But she was oblivious to him. She gagged, as if being choked, and her hands went to her neck, trying to pry away an imaginary stranglehold.

A cold finger tapped his spine. This had gone far enough.

Choking, Rachel kicked wildly, hands grasping at her neck. A thick vein pulsed in stark relief on her throat.

Coco was barking as if she were one of the hounds of hell.

He grabbed Rachel's wrists and pulled them away from her neck. It wasn't easy-she had the desperate strength of someone fighting for her life.

"Rachel, wake up."

"Get off!" Spittle sprayed his face. She thrashed like an angry snake.

He pressed her hands down to her sides. He braced his knee across her legs, to keep her from kicking him.

"Rachel, listen to me! It's only a dream. Wake up!"

She turned to his voice, and finally, her eyes opened.

She had the most beautiful eyes he had ever seen, a light shade of brown flecked with gold that reminded him of autumn days, but at that moment, her eyes glistened with fear and confusion.

"It's me, Josh. Everything's okay. You were having a bad dream."

She blinked, comprehension sinking into her face. She stopped her struggle, and sucked in sharp breaths. Perspiration shone on her brow.

"Only a bad dream," he said.

"A dream?" Her voice, normally musical and confident, was as soft as a frightened child's.

"Only a dream."

A sob burst out of her. She came into his arms. "Hold me."

He held her and whispered words of comfort. She squeezed against him, fingernails dug into his back.

Soon, her sobs subsided. Her breaths grew deeper, and within a few minutes, she had drifted back to sleep. Coco, too, settled down to slumber again.

He laid Rachel on the bed, pulled the covers up to her chin. Although she had fallen back to sleep, sleep eluded him.

In the year that they had known each other, he thought he'd come to know Rachel well-certainly, well enough to want to spend the rest of his life with her. He knew all the basics, of course: she was thirty years old, two years younger than him, had never been married or had children, drank alcohol socially but didn't smoke, had grown up in Illinois the only child of parents who'd died when she was only five and been raised by her aunt, and had built a lucrative career as a hair stylist. She loved Mexican food, white wine, novels by Alice Walker, museums, comedy films, vacations to the beach, and dogs.

But mysteries remained. He'd never met any of her family, or any of her friends that she'd known before she moved to Atlanta. At their wedding, the guest list was composed mostly of his own friends and family, the only people on her side being coworkers and friends from her hair salon.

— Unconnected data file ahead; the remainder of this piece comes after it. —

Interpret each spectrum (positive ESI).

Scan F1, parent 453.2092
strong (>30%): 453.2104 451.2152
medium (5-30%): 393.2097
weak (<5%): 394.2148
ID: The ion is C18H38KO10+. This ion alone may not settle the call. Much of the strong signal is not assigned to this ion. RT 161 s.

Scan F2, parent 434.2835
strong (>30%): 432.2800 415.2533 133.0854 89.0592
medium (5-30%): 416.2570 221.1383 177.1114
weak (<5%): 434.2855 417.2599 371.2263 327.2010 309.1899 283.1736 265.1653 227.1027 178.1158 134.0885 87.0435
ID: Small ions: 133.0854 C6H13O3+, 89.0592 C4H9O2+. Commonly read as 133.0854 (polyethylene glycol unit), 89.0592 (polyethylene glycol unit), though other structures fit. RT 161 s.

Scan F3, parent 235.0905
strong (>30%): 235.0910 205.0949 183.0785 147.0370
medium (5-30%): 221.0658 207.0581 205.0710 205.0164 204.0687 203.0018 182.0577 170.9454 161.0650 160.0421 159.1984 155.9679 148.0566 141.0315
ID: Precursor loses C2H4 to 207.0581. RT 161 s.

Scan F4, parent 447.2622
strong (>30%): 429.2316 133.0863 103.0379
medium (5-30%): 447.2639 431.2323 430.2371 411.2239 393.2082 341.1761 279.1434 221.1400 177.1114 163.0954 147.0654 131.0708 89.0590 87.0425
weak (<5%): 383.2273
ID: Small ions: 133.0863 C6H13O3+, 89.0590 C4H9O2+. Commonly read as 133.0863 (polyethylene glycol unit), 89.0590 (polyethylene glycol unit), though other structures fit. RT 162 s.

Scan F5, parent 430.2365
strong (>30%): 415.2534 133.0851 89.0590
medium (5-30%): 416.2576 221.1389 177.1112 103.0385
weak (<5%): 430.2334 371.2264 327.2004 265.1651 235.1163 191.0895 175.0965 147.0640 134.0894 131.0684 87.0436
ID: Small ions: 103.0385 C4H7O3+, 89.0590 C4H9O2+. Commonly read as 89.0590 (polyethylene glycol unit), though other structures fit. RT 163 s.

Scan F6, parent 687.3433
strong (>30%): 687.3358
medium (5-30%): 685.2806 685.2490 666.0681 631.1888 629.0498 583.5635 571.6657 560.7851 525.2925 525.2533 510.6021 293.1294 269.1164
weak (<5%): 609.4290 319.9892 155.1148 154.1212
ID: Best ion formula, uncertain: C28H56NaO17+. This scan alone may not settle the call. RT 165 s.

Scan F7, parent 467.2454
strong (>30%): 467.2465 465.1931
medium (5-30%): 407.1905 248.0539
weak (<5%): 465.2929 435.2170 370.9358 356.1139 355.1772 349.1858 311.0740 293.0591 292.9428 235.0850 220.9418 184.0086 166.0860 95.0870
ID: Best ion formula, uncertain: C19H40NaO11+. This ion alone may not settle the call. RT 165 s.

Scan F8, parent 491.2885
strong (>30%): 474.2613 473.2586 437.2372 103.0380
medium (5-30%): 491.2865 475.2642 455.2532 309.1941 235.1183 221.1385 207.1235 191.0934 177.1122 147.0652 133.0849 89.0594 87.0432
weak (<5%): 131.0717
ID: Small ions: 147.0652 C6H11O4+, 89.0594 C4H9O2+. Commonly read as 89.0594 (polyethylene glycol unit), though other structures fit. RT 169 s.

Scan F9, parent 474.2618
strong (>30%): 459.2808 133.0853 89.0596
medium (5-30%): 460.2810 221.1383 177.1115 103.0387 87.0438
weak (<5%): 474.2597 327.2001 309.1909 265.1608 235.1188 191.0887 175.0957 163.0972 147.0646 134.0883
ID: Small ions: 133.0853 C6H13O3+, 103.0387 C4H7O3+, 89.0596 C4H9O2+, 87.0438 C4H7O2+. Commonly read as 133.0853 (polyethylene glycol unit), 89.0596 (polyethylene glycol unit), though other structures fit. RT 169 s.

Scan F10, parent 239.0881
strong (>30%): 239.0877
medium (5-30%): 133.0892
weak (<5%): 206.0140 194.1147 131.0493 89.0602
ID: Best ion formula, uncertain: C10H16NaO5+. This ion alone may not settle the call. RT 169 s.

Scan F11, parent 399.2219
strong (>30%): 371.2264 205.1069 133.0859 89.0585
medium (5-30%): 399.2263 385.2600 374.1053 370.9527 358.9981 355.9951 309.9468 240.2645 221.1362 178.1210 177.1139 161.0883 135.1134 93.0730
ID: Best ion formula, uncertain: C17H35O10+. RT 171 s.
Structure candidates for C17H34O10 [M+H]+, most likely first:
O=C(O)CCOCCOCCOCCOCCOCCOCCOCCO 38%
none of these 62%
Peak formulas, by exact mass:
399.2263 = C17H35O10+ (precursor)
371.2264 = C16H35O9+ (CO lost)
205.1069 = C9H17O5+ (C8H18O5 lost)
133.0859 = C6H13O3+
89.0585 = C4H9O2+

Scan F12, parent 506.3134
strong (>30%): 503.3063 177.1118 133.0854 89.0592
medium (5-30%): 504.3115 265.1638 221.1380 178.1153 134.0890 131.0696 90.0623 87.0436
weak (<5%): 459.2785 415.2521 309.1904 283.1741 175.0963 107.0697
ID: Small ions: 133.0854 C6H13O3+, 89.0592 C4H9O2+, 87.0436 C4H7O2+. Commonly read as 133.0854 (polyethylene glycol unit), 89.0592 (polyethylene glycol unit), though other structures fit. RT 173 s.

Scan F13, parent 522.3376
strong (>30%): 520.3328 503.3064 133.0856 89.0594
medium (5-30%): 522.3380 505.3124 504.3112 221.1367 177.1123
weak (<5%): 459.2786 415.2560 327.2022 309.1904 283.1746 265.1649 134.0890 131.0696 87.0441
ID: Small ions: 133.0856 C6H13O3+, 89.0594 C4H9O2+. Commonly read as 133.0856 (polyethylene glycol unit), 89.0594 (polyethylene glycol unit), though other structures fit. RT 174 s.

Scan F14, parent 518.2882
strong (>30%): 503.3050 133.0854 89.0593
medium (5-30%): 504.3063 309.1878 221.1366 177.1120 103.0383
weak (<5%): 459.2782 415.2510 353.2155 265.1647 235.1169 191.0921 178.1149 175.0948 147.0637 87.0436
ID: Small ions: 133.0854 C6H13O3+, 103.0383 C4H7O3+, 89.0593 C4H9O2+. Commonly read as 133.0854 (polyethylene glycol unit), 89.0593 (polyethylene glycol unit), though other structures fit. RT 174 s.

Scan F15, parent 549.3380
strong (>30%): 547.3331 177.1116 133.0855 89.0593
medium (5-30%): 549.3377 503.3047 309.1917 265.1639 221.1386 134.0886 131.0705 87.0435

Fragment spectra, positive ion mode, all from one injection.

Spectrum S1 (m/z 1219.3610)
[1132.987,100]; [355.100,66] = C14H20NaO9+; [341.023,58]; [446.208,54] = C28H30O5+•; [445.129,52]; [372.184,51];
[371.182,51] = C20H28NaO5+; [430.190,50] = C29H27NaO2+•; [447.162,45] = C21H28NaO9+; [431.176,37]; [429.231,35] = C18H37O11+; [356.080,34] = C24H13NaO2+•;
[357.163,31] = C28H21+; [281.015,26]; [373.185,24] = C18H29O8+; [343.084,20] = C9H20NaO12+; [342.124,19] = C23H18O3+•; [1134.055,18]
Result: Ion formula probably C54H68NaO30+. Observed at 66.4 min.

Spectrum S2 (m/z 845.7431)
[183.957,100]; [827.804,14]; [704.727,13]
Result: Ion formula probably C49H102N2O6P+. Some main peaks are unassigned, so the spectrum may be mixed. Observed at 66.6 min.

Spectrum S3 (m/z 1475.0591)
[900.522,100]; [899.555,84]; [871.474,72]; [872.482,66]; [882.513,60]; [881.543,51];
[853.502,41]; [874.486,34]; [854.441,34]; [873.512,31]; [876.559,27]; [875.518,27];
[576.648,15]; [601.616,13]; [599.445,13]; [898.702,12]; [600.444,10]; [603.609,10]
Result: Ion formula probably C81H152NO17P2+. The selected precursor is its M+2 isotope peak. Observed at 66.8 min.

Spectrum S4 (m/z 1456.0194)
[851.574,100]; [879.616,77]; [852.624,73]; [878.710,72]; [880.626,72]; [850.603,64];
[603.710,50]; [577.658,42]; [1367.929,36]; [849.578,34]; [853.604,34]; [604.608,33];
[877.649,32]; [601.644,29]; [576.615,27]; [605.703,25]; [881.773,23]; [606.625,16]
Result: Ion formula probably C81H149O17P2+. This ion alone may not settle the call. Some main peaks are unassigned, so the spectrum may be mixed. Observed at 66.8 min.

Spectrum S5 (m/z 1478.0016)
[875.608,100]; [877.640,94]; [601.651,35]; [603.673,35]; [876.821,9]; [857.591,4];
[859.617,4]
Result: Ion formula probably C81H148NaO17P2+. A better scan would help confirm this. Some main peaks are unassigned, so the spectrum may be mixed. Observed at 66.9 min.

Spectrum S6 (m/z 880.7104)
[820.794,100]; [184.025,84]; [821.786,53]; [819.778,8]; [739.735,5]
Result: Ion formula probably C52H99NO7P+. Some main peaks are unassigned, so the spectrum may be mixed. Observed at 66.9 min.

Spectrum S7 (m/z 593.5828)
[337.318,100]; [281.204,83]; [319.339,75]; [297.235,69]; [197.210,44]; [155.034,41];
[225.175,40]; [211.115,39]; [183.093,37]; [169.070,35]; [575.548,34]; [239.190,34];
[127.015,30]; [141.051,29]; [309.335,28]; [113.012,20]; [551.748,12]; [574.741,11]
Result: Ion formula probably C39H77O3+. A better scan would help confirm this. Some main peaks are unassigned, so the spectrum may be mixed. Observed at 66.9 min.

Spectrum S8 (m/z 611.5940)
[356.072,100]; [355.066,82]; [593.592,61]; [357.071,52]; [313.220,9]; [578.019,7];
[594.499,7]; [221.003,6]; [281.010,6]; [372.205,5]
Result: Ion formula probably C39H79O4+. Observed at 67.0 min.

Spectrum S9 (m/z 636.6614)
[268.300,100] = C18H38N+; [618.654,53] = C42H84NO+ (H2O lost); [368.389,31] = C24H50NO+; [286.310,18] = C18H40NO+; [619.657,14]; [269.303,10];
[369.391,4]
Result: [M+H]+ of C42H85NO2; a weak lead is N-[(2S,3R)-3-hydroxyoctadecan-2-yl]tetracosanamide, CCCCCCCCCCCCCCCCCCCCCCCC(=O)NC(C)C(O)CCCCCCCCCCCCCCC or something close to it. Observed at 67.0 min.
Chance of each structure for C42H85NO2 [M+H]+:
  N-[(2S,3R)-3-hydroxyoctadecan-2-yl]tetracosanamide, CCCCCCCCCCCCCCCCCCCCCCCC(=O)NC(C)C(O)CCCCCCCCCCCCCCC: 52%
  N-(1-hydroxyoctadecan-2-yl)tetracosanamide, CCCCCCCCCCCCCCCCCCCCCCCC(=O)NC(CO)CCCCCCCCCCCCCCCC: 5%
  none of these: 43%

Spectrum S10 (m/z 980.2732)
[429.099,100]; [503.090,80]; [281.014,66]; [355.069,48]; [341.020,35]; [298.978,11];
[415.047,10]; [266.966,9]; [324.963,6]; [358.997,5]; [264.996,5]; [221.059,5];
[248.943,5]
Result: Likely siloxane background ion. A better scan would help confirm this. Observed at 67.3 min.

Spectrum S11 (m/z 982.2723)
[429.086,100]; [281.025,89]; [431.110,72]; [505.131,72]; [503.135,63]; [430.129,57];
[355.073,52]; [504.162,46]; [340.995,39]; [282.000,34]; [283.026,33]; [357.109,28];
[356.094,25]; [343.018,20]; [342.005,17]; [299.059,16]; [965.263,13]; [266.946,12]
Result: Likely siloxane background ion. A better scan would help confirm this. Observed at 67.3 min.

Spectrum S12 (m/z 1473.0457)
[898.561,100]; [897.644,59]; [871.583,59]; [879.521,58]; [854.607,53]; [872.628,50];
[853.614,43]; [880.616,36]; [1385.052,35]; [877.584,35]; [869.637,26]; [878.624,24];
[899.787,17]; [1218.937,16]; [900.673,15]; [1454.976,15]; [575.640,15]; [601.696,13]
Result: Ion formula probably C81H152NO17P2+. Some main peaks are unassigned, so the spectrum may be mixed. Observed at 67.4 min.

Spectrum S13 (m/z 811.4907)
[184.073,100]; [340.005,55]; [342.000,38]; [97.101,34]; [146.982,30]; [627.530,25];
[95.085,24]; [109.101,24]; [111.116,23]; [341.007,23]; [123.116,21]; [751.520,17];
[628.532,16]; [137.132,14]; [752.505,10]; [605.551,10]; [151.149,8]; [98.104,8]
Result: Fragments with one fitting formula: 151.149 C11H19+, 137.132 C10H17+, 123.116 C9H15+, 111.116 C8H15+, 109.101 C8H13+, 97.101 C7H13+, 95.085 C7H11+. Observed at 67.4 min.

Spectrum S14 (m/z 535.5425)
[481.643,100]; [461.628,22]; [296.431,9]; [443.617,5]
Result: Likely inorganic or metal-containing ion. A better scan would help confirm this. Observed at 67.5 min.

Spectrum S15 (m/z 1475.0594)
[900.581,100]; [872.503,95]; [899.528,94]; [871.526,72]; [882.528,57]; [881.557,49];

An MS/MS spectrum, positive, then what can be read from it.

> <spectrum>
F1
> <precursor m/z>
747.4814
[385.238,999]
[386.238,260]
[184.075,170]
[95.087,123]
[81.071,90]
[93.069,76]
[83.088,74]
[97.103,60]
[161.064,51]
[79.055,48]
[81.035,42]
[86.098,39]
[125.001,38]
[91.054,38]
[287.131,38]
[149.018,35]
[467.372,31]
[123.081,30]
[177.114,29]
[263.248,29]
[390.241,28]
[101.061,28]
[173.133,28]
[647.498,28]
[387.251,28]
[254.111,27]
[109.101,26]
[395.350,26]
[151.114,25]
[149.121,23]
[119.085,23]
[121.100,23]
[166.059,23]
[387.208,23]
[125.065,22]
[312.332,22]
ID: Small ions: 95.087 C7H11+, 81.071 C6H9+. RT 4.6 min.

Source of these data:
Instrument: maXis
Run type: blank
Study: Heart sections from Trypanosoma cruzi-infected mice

By way of explanation, she said that her family was small, scattered across the country, and didn't keep in touch, and that she'd never been the kind of woman who'd had a large roster of friends. She was a loner, she said, a symptom of growing up an only child.

He had accepted her explanations about her past. There was no reason for her to lie. He loved her, she loved him, and he took what she told him at face value.

But as he gazed at her closed eyes, a question hung over him like sour smoke.

Who had she been fighting in her dream?

Chapter Three Joshua awoke at five-thirty, much earlier than usual. Beside him, Rachel was still dozing.

Last night, they had spoken of sleeping in together, enjoying another leisurely lovemaking session and going off to their respective jobs later in the morning, but he was too wound up to lie in bed any longer.

He put on a T-shirt and sweatpants, padded downstairs, and brewed a pot of coffee.

They'd moved into the house five months ago, but he was still getting used to the place. It was far more spacious than the one-bedroom apartment he'd lived in for the past few years, and far more luxurious than anything he'd ever aspired to own. At times he felt as if his life there was temporary, as if he were only house-sitting until the rightful owner returned to reclaim it.

It was the same way he sometimes felt about Rachel-as if his time with her was doomed to be short-lived. At such moments of doubt, he was convinced that something was going to happen that would take her away from him. She was going to get bored with him, like his ex-girlfriends always did, and file for divorce. She was going to get diagnosed with terminal cancer. She was going to die in a car wreck. Something tragic was fated to occur that would tear them apart.


Excerpted from DON'T EVER TELL by BRANDON MASSEY Copyright © 2008 by Brandon Massey. Excerpted by permission.
All rights reserved. No part of this excerpt may be reproduced or reprinted without permission in writing from the publisher.
Excerpts are provided by Dial-A-Book Inc. solely for the personal use of visitors to this web site.